Injunction filed over Muskogee synthetic drug ordinance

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Updated: 6/21/2013 6:34 pm
A legal battle is brewing in Muskogee over the new way a local city is trying to curb the sale of synthetic drugs.

In June, FOX23 reported an emergency public nuisance ordinance put in place in Muskogee. Now there’s a question about the legality of the ordinance.

Less than two weeks since the ordinance went into effect, an injunction against that ordinance was filed.

Biren Desai said he sells plenty of things, even incense and potpourri at the Sunshine Convenience Store and when the city served ordinances against the sale of the incense he listened.

“Since they have banned it we stopped selling it,” he said.

Desai pulled the inventory but didn’t understand why he had to do that. He and his lawyer filed a petition for injunction against the City of Muskogee.

FOX23 spoke to the attorney who filed the injunction who said it’s not about money, it’s about principle.

“We sell incense and they are by the state government and the federal government deemed ok, and we follow all applicable laws. They are not illegal with the federal government or the state government,” said Chad Richardson, the lawyer in the case.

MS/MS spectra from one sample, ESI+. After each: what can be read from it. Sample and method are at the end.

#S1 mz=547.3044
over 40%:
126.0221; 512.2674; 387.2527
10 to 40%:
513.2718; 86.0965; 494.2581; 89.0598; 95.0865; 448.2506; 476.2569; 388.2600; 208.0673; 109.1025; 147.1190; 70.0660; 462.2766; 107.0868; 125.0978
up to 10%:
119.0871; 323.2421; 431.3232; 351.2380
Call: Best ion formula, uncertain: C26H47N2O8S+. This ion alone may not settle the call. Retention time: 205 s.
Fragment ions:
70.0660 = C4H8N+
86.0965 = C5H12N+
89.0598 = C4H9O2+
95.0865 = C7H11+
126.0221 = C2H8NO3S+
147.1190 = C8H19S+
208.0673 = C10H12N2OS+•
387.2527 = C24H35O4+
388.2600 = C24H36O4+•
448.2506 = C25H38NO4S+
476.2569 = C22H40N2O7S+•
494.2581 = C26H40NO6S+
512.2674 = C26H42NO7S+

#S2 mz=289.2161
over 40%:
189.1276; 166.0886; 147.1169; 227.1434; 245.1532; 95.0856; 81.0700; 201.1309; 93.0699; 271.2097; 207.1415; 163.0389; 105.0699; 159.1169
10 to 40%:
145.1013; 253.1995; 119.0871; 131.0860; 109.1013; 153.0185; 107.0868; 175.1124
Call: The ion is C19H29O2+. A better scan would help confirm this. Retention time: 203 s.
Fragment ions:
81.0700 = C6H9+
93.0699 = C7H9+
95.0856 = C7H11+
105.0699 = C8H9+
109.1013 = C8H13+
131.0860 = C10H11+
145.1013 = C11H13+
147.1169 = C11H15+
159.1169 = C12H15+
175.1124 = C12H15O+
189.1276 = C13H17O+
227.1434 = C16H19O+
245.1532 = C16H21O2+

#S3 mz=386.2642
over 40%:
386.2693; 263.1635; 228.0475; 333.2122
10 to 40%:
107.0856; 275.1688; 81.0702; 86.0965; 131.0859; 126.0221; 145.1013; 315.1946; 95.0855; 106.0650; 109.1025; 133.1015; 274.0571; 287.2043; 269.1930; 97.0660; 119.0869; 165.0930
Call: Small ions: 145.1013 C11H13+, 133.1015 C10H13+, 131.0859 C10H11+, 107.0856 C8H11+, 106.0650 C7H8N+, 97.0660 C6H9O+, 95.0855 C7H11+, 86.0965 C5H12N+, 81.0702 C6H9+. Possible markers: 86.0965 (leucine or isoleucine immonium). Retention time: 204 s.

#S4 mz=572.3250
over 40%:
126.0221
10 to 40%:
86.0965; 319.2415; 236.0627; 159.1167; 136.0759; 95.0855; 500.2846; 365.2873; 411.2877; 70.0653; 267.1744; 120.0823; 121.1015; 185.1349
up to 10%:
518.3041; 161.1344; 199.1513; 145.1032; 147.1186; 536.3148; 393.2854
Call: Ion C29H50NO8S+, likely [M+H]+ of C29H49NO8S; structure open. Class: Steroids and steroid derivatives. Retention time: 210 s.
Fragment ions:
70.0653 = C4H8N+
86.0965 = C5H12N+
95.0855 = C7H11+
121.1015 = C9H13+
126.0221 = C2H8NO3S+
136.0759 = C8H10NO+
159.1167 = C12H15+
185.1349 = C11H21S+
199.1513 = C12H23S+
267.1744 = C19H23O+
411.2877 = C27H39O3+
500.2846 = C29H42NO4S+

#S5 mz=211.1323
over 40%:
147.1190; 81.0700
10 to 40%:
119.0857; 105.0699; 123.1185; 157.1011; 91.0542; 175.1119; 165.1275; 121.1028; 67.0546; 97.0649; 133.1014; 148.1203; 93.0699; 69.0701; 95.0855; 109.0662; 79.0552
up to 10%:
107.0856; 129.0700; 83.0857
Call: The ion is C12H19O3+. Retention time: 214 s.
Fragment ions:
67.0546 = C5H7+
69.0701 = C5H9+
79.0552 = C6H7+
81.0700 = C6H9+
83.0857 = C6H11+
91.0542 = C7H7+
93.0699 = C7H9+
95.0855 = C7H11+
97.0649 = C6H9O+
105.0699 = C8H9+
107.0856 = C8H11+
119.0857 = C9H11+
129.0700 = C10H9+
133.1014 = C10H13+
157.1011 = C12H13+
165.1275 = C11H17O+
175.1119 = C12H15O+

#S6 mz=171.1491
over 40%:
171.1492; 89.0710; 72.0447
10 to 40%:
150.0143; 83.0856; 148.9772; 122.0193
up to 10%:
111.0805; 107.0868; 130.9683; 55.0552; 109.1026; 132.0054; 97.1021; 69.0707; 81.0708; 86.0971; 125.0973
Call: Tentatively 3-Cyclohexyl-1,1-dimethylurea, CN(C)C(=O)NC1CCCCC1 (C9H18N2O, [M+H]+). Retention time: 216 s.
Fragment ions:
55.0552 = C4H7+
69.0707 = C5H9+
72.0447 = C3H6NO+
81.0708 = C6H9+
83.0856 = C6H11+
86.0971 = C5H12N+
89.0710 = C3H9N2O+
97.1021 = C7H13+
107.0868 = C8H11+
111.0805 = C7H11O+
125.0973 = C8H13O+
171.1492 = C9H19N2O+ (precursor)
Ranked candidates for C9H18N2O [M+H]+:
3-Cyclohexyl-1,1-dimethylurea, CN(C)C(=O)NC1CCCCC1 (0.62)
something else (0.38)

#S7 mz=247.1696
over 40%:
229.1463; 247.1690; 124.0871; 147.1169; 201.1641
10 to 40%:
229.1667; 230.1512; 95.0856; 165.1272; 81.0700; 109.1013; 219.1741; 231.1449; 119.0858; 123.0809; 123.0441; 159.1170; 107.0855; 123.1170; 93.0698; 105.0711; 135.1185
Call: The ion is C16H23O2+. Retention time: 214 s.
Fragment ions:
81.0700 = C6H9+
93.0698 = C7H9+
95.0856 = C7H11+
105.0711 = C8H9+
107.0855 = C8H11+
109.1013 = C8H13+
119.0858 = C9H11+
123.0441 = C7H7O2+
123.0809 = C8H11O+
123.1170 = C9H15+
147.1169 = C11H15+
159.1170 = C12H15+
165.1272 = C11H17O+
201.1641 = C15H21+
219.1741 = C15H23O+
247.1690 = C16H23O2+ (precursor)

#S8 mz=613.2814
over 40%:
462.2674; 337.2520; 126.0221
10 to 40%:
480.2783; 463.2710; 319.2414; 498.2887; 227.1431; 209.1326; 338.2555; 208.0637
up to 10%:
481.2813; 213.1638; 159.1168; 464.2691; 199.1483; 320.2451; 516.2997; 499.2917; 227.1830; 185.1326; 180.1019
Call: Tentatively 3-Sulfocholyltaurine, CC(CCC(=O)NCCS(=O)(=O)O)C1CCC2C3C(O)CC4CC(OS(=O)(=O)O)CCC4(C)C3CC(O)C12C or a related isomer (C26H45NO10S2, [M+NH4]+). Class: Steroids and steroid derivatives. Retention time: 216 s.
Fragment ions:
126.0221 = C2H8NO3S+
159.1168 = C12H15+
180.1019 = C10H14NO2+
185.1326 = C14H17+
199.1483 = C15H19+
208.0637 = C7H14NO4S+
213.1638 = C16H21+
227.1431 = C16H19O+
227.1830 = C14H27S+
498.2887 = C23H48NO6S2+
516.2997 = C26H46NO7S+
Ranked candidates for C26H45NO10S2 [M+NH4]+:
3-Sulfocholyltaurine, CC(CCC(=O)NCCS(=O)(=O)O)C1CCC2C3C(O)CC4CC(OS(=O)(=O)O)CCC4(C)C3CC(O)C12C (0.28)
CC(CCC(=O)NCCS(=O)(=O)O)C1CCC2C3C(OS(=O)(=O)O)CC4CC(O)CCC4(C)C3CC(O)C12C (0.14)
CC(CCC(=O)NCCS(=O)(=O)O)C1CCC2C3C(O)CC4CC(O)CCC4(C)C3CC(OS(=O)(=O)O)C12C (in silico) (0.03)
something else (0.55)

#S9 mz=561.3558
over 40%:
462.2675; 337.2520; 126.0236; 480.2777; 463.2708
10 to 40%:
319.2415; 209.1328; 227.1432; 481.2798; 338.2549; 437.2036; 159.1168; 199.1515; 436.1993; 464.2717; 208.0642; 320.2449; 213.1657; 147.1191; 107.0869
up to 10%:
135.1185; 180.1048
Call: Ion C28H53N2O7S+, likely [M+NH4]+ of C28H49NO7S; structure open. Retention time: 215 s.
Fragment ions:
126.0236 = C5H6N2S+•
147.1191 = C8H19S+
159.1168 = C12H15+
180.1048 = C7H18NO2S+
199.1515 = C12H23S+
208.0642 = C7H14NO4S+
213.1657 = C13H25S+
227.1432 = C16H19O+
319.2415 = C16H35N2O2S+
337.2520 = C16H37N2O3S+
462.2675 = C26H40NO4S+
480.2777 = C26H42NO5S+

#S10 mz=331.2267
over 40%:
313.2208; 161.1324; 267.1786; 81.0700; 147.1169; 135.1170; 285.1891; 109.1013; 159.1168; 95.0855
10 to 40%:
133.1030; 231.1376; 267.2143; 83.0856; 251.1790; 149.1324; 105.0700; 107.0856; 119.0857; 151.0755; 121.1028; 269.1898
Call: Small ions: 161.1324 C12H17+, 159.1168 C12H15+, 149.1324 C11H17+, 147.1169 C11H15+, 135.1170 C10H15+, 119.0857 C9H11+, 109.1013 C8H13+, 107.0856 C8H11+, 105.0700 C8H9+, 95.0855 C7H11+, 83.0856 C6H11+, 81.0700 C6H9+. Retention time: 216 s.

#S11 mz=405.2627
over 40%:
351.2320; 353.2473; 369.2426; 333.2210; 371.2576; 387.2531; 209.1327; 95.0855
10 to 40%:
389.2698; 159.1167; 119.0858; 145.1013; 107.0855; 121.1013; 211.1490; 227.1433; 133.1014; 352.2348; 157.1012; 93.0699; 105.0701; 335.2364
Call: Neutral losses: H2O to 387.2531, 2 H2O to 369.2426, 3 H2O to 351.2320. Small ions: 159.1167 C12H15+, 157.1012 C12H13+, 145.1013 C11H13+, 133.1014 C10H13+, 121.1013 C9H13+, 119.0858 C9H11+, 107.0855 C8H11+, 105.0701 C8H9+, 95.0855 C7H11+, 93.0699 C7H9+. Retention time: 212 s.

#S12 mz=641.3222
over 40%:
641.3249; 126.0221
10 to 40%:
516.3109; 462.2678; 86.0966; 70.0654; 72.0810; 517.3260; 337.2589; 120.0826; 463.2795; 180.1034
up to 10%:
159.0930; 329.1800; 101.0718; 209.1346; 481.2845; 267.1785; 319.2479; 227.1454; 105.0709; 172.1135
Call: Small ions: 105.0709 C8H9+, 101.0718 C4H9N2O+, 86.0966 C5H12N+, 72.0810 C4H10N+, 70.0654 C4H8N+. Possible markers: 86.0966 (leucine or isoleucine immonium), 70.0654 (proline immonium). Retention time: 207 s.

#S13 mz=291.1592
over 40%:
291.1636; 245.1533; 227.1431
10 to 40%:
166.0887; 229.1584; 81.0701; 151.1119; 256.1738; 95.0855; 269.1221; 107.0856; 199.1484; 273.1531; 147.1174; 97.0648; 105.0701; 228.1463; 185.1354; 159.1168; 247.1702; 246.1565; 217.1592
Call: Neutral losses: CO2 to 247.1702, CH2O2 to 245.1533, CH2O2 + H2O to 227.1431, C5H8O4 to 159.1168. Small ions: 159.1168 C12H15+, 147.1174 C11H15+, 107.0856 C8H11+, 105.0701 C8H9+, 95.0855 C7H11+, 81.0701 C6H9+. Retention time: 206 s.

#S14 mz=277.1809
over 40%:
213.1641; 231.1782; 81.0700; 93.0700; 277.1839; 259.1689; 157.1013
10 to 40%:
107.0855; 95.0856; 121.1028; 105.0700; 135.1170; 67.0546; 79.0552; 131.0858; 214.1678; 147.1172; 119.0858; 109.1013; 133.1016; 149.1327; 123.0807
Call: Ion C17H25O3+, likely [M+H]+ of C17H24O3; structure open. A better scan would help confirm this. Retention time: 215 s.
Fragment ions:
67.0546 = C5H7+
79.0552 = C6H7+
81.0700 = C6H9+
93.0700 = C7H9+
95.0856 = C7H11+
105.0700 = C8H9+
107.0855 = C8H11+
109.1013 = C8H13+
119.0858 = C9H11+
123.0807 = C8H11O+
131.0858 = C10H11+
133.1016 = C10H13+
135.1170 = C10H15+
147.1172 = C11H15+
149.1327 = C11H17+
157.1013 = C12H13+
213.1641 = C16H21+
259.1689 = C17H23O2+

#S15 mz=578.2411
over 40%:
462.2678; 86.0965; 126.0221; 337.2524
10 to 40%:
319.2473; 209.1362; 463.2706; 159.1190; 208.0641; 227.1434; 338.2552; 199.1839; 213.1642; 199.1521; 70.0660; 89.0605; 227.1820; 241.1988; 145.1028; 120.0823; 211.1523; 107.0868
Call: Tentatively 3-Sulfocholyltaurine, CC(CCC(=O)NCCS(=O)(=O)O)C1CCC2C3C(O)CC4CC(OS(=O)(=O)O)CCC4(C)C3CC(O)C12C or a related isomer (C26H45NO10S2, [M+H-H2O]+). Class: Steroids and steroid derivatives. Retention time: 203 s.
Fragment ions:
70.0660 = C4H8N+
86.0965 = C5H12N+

The ordinance declares the use, possession, sale or display of all forms of synthetic cannabinoids and incense that harms public health or safety is deemed a public nuisance.

“The people using it become the lab rats. We want to protect the people from becoming the lab rats if they use these dangerous substances,” said Matthew Beese, the Assistant City Attorney, in an interview on June 5th.

Desai understands that city and law officials have a job to do.

“We are not here to fight with them, we are willing to work with them,” he said.

But he told FOX23 his business isn’t selling or doing anything wrong.

“There is abuse everywhere, but if it is legal, if you can legally sell it, why are we being punished?” he said.

Desai’s lawyer agrees, he outlined numerous reasons in the injunction.

“We haven't seen anything that supports that an ordinance like this is necessary because we haven't seen any empirical data or studies,” he said.

This will go before on a judge in Muskogee County district court on July 2nd.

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